The end of Aunty Disco Project

Published: May 5, 2011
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Aunty Disco Project is breaking up. We’ve been sitting on this decision for a long time. Now’s the time to tell you guys. Here’s our official statement.

To all our fans and friends,

It is with a heavy heart that we’re announcing our decision to end Aunty Disco Project.

We are in no way breaking up because of personal animosities or differences. We will always be family to each other. We’re breaking up because the demands of real life were too difficult to ignore and because of our duty to fulfill individual personal and family commitments. We have decided to give each other the space to pursue our own ambitions.

We never in our wildest dreams imagined we would achieve what we did and we’ve savored and cherished every single moment. All we ever wanted to do was be in a rock band and play the kind of music that made people feel something. All we have ever wanted to do is give people an experience at our shows that they would always hold on to. It has been one of the greatest, most rewarding and magical experiences of our lives and it is time for us to leave while we can still hold our heads high.

We aren’t ruling out the possibility of performing together in the future but Aunty Disco Project will formally cease to exist as of this summer.

In the coming months we will try to release several recorded songs, some of which you’ve heard at our shows, some of which are brand new. We’ll also continue to be active on our Facebook page.

We will be performing one final time on June 25th, 2011 to say goodbye and thank you for all the love and unending support you have shown us for the last 5 years.

Thank you all for your love and understanding. We truly hope you’ll continue to listen to our songs and tell your kids about us someday.

Most of all, thank you for the memories.

Love,
My band, the Aunty Disco Project is breaking up. 

The editors at ET were kind enough to let me use this space to give a personal take on things.

Now this might not be big news to most of you, but it’s a big deal for me. It’s a bigger deal than I had previously imagined. The band and I have known about this decision for a long time, but after putting it in words, there is a deafening finality to it. I’m sadder and more affected by this than I expected. I don’t think I had seriously considered what this meant until now.

Last year, I decided I wanted to be a journalist. Sure I’ve already been writing for a while, but given that my two most popular articles were about dating insane women and Shahid Afridi’s sex drive, I didn’t have much credibility. I decided I wanted to be a real journalist and write about, you know, the issues man. To that end, I’ll be attending grad school this year pursuing a master’s degree in journalism.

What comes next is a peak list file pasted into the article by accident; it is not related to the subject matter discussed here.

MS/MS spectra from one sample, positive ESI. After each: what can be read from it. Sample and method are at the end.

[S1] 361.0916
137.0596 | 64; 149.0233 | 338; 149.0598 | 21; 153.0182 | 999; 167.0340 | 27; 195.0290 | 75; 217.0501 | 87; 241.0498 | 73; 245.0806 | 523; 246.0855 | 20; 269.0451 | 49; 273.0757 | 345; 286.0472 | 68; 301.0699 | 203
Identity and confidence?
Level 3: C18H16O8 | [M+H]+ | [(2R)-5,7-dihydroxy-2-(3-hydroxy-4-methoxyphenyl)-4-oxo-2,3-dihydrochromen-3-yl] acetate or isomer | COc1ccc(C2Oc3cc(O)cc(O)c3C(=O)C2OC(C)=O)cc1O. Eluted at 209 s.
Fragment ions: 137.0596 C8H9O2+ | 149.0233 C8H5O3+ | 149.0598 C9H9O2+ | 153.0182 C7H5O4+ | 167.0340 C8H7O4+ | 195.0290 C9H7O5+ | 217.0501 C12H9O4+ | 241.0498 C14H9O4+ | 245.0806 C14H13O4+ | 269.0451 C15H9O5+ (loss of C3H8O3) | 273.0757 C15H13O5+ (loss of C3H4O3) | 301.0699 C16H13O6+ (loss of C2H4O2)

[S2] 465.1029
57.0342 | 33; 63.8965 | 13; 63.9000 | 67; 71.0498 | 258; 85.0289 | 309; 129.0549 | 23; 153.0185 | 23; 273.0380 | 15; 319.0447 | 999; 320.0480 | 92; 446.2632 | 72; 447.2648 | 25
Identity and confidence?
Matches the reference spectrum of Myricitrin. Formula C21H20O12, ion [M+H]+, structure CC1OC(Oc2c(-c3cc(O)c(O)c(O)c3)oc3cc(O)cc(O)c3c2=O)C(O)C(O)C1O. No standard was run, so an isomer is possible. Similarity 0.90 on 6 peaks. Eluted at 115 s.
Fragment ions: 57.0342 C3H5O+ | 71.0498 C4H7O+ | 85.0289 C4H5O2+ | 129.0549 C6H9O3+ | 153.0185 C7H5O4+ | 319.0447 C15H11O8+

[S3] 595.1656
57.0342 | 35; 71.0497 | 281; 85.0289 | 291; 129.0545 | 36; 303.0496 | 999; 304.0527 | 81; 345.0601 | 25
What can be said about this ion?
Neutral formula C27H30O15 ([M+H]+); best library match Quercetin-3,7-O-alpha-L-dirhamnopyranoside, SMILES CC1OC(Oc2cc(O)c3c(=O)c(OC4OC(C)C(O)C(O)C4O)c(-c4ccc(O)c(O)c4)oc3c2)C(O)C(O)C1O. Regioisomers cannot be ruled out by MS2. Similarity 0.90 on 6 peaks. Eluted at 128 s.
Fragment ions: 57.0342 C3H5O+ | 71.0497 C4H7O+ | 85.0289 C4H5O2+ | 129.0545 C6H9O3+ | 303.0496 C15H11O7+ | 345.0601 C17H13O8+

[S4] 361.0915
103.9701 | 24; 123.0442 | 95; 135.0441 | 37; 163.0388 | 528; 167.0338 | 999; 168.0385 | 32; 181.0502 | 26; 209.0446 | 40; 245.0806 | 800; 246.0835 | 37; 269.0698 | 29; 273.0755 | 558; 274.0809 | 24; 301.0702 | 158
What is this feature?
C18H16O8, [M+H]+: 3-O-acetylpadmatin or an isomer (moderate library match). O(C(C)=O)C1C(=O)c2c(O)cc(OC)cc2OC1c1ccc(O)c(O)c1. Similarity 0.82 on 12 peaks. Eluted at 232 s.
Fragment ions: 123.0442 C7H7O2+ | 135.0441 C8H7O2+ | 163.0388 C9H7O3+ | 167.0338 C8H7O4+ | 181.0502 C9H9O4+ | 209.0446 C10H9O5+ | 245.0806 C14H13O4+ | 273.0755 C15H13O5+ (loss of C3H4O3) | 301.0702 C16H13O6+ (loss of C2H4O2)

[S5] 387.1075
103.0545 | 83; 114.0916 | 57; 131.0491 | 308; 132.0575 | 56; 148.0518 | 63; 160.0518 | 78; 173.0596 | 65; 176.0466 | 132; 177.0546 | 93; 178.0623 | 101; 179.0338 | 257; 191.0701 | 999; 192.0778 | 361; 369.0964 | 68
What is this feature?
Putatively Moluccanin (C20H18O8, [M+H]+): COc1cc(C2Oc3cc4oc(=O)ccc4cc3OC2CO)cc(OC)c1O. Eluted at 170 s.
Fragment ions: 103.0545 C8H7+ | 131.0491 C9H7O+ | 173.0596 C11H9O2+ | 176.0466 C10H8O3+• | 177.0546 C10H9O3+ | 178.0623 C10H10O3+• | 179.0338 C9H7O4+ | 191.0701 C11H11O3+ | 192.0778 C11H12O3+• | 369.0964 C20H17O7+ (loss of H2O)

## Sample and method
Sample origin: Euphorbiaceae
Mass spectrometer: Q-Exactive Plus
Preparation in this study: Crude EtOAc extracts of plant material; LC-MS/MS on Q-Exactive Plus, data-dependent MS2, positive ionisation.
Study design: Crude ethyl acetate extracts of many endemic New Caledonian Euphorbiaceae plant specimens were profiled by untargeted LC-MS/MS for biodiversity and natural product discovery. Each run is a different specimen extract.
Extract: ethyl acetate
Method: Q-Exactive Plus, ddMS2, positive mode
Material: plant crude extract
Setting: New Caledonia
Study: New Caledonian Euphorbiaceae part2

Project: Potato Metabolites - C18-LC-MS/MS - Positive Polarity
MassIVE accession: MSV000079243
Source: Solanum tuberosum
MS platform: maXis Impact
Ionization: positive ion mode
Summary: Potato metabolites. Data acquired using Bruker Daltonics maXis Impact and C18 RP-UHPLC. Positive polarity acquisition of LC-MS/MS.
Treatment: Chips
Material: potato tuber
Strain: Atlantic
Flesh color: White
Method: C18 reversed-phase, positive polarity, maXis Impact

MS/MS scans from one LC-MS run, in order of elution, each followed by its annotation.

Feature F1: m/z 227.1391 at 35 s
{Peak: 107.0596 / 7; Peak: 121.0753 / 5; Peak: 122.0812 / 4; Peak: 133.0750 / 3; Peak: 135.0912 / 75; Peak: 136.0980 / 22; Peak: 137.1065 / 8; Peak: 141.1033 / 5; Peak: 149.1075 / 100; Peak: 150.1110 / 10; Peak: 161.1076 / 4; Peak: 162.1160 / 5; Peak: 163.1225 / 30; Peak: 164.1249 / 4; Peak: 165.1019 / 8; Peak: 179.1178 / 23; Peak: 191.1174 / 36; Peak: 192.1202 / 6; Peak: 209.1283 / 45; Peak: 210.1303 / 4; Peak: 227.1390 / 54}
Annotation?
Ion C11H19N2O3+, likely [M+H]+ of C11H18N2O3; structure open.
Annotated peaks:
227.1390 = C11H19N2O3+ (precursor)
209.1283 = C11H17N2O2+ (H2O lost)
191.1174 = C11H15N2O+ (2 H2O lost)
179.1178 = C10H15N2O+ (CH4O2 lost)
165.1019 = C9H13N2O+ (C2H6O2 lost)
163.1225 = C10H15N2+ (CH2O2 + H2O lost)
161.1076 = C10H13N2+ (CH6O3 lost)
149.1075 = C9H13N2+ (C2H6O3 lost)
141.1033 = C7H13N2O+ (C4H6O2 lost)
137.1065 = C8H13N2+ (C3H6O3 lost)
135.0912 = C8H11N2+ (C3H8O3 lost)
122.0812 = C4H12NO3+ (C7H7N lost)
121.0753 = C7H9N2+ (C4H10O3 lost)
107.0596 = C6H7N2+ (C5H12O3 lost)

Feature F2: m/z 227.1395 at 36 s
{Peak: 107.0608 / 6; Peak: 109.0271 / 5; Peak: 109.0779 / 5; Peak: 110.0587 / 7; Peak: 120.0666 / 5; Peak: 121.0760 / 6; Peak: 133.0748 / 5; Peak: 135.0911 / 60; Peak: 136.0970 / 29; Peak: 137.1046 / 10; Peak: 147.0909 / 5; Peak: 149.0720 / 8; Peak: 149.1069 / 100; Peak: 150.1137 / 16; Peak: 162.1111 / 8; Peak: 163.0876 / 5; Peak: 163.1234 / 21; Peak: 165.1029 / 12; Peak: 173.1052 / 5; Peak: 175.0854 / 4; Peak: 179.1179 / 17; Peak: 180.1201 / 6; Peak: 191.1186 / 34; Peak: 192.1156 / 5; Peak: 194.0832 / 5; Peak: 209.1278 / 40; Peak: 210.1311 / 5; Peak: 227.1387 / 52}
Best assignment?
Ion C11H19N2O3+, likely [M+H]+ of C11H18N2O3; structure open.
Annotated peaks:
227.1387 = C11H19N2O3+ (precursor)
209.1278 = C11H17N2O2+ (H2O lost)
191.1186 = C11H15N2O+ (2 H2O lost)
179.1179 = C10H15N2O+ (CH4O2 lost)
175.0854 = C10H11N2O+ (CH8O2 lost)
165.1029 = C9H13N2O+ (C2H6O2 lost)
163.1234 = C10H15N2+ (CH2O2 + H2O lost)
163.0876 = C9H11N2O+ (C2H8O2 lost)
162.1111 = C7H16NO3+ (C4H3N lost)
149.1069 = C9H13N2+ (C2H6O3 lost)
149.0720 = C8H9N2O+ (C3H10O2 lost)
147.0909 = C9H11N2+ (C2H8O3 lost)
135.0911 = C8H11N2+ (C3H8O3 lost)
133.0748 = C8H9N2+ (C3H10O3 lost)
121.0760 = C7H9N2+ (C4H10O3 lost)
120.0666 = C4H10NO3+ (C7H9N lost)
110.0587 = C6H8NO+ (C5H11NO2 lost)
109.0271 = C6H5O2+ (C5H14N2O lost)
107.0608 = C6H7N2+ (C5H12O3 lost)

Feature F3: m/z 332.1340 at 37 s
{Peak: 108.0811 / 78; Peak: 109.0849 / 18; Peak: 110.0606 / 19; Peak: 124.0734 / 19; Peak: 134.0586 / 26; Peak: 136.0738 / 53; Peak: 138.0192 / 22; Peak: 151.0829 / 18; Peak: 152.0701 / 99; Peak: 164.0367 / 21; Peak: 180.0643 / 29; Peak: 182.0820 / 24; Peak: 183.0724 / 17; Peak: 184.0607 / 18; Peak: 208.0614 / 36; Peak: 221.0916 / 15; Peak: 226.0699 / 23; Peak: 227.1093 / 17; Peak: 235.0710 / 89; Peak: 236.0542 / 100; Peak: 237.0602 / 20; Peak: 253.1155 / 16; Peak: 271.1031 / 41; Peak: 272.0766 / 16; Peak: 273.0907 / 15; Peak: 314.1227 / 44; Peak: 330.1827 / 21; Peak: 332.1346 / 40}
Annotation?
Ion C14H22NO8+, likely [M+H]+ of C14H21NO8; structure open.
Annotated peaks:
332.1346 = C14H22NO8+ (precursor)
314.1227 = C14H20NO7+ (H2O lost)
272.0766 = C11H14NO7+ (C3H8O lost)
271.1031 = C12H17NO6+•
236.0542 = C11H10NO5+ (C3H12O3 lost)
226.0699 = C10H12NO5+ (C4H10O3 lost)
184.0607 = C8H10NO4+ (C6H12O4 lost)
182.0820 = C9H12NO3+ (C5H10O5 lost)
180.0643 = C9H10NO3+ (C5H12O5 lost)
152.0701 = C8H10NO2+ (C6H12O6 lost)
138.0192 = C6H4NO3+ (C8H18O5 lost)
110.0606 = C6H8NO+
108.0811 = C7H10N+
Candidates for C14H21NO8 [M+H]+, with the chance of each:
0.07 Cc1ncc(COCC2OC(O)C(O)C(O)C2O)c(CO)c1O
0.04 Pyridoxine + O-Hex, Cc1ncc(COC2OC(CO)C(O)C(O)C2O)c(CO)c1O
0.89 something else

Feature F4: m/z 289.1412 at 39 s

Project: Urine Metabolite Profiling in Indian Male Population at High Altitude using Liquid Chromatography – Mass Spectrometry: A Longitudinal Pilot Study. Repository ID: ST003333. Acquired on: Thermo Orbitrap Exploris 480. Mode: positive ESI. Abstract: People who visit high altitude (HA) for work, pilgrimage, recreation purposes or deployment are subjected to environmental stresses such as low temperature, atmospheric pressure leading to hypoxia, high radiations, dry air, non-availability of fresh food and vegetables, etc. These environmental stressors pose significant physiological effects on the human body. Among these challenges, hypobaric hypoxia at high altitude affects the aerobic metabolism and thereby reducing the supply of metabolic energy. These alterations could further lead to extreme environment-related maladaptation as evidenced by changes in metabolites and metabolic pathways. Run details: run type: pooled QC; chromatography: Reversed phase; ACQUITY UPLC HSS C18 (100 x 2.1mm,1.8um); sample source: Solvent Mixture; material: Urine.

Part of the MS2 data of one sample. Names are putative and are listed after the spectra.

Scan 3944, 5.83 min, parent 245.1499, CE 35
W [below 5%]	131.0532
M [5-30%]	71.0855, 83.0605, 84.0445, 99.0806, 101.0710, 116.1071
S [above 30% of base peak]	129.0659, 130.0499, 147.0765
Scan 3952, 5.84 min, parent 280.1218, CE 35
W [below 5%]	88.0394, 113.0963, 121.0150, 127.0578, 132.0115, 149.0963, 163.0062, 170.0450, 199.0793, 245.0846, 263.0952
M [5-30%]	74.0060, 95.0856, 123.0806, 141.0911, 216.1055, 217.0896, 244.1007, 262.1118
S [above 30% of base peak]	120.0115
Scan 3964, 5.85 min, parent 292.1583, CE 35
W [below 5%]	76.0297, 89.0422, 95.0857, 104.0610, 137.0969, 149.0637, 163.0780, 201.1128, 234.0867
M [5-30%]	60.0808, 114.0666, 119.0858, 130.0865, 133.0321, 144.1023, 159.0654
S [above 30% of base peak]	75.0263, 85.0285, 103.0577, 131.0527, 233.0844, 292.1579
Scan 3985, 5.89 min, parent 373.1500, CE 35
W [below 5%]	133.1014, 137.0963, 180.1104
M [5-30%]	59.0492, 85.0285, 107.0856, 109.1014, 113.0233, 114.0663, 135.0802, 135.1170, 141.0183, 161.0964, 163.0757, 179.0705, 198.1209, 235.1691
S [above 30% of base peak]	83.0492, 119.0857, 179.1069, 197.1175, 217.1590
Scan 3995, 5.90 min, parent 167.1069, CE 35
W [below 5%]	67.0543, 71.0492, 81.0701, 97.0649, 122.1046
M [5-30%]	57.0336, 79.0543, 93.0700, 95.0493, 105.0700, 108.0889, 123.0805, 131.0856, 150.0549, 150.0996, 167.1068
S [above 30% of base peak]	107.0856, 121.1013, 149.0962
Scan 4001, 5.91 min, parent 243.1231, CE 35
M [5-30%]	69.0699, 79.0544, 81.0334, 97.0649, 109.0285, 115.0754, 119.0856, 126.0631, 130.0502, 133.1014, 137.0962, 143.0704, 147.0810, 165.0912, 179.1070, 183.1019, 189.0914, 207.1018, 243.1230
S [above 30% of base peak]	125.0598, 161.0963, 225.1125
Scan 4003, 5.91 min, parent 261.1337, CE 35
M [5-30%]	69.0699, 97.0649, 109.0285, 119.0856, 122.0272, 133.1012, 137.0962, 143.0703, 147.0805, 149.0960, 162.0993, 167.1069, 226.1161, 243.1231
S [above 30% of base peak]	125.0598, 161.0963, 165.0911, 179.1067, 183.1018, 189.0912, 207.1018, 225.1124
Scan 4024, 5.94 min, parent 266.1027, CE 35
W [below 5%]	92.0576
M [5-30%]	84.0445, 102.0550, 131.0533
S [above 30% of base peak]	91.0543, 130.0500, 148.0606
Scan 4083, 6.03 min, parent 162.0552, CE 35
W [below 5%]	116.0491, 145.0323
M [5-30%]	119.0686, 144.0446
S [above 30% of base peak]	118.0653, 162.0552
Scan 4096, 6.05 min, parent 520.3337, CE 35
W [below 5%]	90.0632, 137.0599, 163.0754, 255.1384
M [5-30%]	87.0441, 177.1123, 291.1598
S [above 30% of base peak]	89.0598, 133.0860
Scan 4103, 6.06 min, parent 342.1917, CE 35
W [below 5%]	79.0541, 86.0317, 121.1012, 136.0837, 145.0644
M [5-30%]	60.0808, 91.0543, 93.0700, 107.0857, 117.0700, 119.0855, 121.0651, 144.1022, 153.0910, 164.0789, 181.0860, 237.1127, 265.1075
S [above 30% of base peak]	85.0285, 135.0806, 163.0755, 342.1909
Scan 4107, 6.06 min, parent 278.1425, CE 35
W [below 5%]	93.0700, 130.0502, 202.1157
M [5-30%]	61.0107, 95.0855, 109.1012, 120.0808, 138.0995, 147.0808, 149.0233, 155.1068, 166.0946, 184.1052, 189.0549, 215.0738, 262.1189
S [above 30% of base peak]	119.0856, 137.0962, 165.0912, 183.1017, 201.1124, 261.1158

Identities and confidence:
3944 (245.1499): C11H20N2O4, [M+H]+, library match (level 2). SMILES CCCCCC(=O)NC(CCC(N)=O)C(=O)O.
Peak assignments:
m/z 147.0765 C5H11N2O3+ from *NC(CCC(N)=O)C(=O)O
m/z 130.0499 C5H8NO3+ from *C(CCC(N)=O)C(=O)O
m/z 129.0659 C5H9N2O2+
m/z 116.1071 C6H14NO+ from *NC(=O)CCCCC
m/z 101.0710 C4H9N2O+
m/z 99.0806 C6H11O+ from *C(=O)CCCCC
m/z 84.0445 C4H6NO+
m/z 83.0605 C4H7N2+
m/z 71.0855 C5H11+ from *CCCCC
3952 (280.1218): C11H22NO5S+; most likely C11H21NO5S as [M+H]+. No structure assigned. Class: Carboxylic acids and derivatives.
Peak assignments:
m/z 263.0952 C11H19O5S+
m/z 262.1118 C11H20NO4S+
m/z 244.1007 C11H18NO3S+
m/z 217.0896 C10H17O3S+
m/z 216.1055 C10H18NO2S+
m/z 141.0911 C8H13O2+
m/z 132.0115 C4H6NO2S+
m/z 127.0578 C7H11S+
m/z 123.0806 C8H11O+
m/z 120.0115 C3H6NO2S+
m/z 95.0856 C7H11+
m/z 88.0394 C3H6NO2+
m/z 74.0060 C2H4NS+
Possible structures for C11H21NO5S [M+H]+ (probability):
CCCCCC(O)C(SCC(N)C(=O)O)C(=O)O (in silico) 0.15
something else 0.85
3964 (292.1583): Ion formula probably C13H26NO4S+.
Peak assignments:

While I could potentially take a hiatus from ADP and come back and resume things, I really felt that personally, this was it for me. This year I’ll turn 30.  I was never a full time musician, indeed it’s extremely difficult to be one in Pakistan. When you’re 30, there’s only so many things you can juggle side by side before you burn out. The adulthood I’d been trying to delay for so long began quietly tapping at my door and eventually threatened to break it down. I don’t think I have it in me to pursue music full time in Pakistan and and while I hope to always be making music, I don’t think I will be pursuing commercial success anymore. Then again, who is?

When I started the band five years ago, I never in my wildest dreams imagined I would get to play music in front of a live audience singing songs that I had written. I  know I’m amongst the privileged few to have experienced the electric rush of taking the stage at a rock concert, to feel the goosebumps  when everyone in the audience is singing along to the words you wrote, to feel the incredible energy pulsating through my body with every crashing drum and every screaming power chord. I know how lucky we have been and how blessed we are to receive the kind of love and devotion that most people can only dream about. I have loved every second of it and never taken it for granted.

But the time has come to say goodbye. We all knew it was going to end. When the time came, all of us accepted it. It’s time to preserve the memory of ADP exactly as it is right now. These have been the five best years of my life and I want to leave on a high.

Through all the crippling lows and sublime highs we’ve had, the guys have stuck together. The guys in ADP were always fiercely loyal to each other no matter how much we may have disagreed in private. It was always us against the world and I am proud to have shared the experience with them. I know they’ll continue to be the amazing musicians they are wherever they go.

I didn’t realize how sad I was until I started writing this. Ending are always sad. I’m sad to be going away from the fans that gave us their unconditional support and grew up along side us. All I can hope for is that people will still listen to our songs when they’re older.

I hope our songs will remind them of their youth. I hope they’ll tell their children about us. Maybe they won’t remember the tunes. But I hope they’ll remember the way they felt at the time, the girls they had crushes on, the classes they attended, the uninhibited dancing and the simple, pure joy that comes from screaming the words to your favorite song.

To think that ADP, in some small way contributed to those amazing memories is the most incredible feeling anyone can ever have and I am forever grateful for being given that amazing opportunity. I will cherish it forever.

Omar Bilal Akhtar

Omar Bilal Akhtar

A musician who studies journalism. He blogs at adpdiaries.blogspot.com

The views expressed by the writer and the reader comments do not necessarily reflect the views and policies of The Express Tribune.